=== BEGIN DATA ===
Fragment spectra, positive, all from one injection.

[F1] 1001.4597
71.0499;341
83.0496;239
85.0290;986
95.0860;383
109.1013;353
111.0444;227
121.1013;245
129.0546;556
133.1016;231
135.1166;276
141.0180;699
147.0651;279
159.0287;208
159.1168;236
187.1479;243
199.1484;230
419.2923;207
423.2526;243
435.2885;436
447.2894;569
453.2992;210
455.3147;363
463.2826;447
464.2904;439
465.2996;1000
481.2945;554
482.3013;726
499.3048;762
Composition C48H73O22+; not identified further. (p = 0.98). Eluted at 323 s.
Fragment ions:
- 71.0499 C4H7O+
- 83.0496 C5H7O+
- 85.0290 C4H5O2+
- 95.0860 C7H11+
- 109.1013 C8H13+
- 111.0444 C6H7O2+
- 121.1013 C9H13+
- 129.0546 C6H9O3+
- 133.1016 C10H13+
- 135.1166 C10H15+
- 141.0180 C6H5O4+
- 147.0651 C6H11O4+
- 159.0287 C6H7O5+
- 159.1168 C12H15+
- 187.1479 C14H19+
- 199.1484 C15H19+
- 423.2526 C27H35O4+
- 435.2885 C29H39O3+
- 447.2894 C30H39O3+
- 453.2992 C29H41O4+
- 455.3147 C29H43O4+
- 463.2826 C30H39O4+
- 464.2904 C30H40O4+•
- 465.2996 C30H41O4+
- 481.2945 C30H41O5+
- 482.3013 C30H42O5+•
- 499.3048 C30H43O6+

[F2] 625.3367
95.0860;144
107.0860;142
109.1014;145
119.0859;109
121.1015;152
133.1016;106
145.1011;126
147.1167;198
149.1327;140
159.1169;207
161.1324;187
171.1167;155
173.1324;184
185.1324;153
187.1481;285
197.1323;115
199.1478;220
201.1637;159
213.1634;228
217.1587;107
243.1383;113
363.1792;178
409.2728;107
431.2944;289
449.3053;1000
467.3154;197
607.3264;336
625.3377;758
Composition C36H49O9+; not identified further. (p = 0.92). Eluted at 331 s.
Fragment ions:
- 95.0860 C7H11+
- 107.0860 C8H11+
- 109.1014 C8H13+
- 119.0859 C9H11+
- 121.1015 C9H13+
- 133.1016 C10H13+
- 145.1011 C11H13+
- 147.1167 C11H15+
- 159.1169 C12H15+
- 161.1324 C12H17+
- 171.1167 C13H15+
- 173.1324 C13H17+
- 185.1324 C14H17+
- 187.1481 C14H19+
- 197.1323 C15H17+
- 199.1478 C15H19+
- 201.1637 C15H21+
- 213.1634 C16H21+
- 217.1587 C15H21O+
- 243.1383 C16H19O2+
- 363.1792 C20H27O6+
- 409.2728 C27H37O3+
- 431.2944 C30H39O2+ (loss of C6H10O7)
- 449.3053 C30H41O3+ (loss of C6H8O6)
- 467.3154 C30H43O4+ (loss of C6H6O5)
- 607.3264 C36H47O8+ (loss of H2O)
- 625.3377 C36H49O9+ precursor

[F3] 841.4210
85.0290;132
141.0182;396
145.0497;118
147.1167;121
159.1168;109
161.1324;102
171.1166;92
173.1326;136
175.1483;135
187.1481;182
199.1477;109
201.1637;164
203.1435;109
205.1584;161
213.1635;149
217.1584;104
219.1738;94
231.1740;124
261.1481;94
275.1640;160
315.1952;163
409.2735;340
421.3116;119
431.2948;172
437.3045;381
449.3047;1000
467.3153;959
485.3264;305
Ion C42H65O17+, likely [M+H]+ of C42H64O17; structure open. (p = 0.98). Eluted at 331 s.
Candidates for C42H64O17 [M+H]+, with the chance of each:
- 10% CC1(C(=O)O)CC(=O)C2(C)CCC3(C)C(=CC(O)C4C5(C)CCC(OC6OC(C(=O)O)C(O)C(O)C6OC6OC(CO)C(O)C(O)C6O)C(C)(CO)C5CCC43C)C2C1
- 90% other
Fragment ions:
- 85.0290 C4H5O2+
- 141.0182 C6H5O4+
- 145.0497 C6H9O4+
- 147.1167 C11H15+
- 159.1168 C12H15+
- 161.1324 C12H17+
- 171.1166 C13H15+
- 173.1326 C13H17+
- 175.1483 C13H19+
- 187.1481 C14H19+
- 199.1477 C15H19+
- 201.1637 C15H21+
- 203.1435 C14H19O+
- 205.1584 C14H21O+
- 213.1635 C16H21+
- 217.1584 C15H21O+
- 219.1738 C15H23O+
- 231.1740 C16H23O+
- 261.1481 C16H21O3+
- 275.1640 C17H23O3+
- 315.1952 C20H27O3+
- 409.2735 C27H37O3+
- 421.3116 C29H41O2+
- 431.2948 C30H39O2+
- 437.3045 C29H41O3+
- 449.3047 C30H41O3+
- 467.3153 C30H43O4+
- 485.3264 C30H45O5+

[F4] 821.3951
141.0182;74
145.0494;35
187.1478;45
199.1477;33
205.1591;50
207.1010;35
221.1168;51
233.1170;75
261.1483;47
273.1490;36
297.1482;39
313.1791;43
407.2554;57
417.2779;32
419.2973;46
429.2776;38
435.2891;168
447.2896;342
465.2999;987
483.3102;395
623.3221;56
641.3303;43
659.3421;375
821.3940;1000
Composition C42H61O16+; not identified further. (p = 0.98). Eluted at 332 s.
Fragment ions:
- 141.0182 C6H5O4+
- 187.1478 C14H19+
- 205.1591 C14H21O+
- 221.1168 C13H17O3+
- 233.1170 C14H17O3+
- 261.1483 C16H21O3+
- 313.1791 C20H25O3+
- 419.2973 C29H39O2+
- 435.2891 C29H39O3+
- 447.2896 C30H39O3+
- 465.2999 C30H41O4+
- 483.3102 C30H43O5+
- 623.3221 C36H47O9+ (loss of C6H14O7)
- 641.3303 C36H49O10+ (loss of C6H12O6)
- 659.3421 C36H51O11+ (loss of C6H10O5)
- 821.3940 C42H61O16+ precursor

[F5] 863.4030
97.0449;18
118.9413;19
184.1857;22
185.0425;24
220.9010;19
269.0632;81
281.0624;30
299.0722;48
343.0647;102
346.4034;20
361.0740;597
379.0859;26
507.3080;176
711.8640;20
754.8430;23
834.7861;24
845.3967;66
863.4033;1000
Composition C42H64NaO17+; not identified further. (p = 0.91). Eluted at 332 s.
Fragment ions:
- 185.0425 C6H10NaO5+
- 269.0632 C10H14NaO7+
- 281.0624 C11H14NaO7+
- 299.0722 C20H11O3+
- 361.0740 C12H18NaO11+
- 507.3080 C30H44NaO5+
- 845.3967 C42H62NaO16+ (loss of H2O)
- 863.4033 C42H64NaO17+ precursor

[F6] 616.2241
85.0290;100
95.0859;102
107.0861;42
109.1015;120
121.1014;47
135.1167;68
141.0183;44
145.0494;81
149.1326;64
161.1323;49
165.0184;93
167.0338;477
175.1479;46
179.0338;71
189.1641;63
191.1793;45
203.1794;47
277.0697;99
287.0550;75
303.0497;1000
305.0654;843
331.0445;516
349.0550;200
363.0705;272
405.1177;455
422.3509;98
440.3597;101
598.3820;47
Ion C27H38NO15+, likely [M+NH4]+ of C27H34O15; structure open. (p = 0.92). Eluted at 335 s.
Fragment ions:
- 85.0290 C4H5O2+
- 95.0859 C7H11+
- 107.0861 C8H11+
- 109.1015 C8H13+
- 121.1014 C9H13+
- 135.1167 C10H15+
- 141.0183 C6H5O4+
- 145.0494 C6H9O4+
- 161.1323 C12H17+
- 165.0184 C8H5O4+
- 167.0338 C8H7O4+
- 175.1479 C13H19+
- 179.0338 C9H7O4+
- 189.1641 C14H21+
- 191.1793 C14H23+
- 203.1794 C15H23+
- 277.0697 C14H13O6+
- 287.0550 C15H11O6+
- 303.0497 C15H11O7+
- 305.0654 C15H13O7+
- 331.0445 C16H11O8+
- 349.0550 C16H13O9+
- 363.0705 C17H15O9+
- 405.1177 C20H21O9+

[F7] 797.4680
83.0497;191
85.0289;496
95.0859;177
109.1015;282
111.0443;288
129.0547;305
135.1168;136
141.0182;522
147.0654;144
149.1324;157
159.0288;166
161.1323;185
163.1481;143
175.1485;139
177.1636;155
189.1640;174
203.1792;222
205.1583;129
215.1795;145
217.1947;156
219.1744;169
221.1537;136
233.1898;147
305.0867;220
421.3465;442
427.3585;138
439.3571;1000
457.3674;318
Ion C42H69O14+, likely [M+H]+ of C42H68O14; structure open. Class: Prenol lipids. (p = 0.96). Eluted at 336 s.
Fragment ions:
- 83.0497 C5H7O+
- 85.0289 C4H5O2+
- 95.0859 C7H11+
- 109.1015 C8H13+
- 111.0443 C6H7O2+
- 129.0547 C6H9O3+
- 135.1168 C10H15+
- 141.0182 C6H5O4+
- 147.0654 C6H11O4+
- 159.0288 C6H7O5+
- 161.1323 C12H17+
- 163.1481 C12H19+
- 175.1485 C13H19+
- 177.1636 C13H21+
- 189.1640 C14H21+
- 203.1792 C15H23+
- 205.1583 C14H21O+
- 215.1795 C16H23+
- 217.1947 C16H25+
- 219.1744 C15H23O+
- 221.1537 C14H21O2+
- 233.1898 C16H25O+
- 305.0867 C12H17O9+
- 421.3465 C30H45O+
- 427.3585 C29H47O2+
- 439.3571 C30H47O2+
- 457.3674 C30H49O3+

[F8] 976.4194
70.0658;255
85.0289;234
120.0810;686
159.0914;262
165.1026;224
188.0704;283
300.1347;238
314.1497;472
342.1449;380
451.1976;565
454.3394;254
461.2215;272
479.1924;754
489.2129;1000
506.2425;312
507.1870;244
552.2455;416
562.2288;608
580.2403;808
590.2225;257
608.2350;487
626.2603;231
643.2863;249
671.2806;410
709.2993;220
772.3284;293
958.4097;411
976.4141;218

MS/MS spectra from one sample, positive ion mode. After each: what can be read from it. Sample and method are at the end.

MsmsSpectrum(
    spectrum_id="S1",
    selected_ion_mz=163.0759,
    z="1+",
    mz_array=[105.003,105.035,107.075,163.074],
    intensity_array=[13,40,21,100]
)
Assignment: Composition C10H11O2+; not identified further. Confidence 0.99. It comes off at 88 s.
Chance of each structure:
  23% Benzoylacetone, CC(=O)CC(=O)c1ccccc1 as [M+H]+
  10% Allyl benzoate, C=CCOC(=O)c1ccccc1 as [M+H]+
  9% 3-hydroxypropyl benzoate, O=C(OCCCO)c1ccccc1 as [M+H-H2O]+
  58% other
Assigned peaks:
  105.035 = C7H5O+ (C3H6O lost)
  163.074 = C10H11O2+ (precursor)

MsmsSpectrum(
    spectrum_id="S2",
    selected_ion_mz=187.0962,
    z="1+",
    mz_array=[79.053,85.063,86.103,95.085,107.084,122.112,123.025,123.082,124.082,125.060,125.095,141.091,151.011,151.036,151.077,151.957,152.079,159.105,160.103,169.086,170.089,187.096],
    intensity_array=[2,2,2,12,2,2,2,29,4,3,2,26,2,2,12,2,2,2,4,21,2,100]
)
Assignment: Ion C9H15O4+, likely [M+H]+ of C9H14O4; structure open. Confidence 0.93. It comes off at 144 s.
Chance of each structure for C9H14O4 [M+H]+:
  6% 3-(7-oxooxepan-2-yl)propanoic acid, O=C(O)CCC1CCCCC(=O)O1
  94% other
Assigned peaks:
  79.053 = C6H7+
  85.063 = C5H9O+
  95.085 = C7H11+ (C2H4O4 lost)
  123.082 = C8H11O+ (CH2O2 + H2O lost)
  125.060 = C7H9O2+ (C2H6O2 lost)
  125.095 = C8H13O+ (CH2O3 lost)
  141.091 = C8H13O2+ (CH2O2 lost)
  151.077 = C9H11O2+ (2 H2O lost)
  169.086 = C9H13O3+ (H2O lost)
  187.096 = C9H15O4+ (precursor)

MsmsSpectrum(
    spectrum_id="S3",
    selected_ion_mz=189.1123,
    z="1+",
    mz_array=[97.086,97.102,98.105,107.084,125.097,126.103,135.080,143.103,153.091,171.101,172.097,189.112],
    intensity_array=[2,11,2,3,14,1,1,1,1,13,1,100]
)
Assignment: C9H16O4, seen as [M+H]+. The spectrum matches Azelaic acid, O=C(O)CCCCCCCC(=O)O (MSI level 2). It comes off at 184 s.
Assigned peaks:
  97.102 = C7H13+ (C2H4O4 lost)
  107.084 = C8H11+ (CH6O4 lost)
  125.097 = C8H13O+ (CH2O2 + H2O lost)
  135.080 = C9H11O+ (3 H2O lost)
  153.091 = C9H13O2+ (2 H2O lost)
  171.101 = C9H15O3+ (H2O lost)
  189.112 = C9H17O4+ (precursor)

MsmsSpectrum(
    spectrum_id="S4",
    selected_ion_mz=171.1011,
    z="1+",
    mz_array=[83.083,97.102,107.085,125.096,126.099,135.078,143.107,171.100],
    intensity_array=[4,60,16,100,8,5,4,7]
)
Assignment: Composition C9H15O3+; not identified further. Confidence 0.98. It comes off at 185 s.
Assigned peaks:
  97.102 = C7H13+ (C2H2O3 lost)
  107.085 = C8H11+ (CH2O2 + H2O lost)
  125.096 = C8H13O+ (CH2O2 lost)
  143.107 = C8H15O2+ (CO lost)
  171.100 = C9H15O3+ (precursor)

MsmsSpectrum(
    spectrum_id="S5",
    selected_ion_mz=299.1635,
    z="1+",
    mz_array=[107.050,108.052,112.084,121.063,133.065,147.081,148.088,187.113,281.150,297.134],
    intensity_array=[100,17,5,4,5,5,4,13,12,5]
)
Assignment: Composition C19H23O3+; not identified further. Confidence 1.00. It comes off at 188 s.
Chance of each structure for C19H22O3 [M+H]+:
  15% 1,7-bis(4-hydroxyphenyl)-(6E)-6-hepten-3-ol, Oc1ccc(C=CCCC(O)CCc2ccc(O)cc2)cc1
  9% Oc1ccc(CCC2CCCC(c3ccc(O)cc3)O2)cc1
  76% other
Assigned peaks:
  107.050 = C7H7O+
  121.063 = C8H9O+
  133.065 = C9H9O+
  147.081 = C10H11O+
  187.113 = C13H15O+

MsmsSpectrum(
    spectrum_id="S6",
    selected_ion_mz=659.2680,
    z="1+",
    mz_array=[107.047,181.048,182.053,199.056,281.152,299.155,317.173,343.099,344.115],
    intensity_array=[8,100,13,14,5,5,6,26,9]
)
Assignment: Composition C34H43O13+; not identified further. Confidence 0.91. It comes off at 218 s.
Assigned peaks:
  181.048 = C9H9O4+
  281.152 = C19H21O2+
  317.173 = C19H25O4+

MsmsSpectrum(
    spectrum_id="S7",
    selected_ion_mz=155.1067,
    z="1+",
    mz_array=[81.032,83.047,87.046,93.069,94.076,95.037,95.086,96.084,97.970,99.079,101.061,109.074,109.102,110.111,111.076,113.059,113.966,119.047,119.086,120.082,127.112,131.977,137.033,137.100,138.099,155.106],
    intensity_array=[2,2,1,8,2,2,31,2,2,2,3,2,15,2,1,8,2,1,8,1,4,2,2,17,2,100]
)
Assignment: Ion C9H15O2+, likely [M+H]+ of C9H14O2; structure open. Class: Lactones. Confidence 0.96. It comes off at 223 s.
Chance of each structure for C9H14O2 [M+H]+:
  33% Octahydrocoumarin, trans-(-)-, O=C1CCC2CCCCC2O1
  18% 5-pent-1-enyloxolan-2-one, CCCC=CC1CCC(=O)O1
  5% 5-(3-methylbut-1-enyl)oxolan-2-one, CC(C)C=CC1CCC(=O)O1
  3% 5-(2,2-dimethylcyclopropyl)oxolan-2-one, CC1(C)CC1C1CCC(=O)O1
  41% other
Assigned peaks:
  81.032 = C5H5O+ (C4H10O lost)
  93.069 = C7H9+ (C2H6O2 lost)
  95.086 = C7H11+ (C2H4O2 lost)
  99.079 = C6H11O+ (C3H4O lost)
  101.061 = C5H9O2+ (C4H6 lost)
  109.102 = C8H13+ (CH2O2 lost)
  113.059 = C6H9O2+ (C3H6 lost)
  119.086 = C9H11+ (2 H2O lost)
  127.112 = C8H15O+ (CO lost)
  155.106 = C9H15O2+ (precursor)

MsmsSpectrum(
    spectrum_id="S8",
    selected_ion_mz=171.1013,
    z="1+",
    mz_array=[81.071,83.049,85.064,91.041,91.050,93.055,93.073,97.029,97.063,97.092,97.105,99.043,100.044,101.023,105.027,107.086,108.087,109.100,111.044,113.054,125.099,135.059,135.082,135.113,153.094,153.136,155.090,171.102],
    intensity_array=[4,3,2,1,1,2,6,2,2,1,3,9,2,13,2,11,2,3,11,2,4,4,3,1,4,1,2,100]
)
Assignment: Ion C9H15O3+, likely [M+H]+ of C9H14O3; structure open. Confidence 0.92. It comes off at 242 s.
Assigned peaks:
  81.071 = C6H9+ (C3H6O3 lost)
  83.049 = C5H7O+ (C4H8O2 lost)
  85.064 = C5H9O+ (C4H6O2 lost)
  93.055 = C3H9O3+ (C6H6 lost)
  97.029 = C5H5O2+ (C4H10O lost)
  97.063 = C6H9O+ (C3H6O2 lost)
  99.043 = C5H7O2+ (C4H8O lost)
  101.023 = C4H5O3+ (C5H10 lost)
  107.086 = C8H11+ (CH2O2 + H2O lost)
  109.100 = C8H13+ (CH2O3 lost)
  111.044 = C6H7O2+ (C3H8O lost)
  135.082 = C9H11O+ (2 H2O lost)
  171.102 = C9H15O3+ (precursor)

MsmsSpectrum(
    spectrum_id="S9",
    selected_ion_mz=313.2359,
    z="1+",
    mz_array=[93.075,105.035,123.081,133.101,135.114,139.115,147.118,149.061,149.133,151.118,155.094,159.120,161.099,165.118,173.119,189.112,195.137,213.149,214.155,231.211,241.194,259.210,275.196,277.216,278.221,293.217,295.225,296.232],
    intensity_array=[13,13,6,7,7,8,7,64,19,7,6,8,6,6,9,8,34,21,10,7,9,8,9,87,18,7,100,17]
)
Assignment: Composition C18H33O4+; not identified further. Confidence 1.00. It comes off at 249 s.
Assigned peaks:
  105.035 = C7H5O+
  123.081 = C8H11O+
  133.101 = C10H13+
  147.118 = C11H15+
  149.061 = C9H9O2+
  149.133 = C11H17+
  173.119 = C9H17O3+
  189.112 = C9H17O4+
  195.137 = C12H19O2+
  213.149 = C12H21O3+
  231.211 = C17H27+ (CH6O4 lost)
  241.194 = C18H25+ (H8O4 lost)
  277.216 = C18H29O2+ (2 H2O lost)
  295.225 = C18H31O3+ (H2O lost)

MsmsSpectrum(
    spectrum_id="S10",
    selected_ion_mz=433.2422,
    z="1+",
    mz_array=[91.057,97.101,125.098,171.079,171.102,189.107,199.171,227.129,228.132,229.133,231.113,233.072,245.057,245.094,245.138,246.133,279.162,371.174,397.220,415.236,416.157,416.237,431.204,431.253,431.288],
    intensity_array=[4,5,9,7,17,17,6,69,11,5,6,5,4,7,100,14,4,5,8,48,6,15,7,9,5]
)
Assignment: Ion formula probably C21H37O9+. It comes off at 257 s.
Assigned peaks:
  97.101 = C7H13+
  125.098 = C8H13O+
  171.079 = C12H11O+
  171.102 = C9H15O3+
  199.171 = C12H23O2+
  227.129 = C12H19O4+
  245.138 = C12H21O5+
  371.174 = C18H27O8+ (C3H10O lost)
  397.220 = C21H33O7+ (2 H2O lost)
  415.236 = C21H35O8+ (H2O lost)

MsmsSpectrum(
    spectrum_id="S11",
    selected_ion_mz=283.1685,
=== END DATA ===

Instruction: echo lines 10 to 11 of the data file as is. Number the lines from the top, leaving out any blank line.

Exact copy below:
129.0546;556
133.1016;231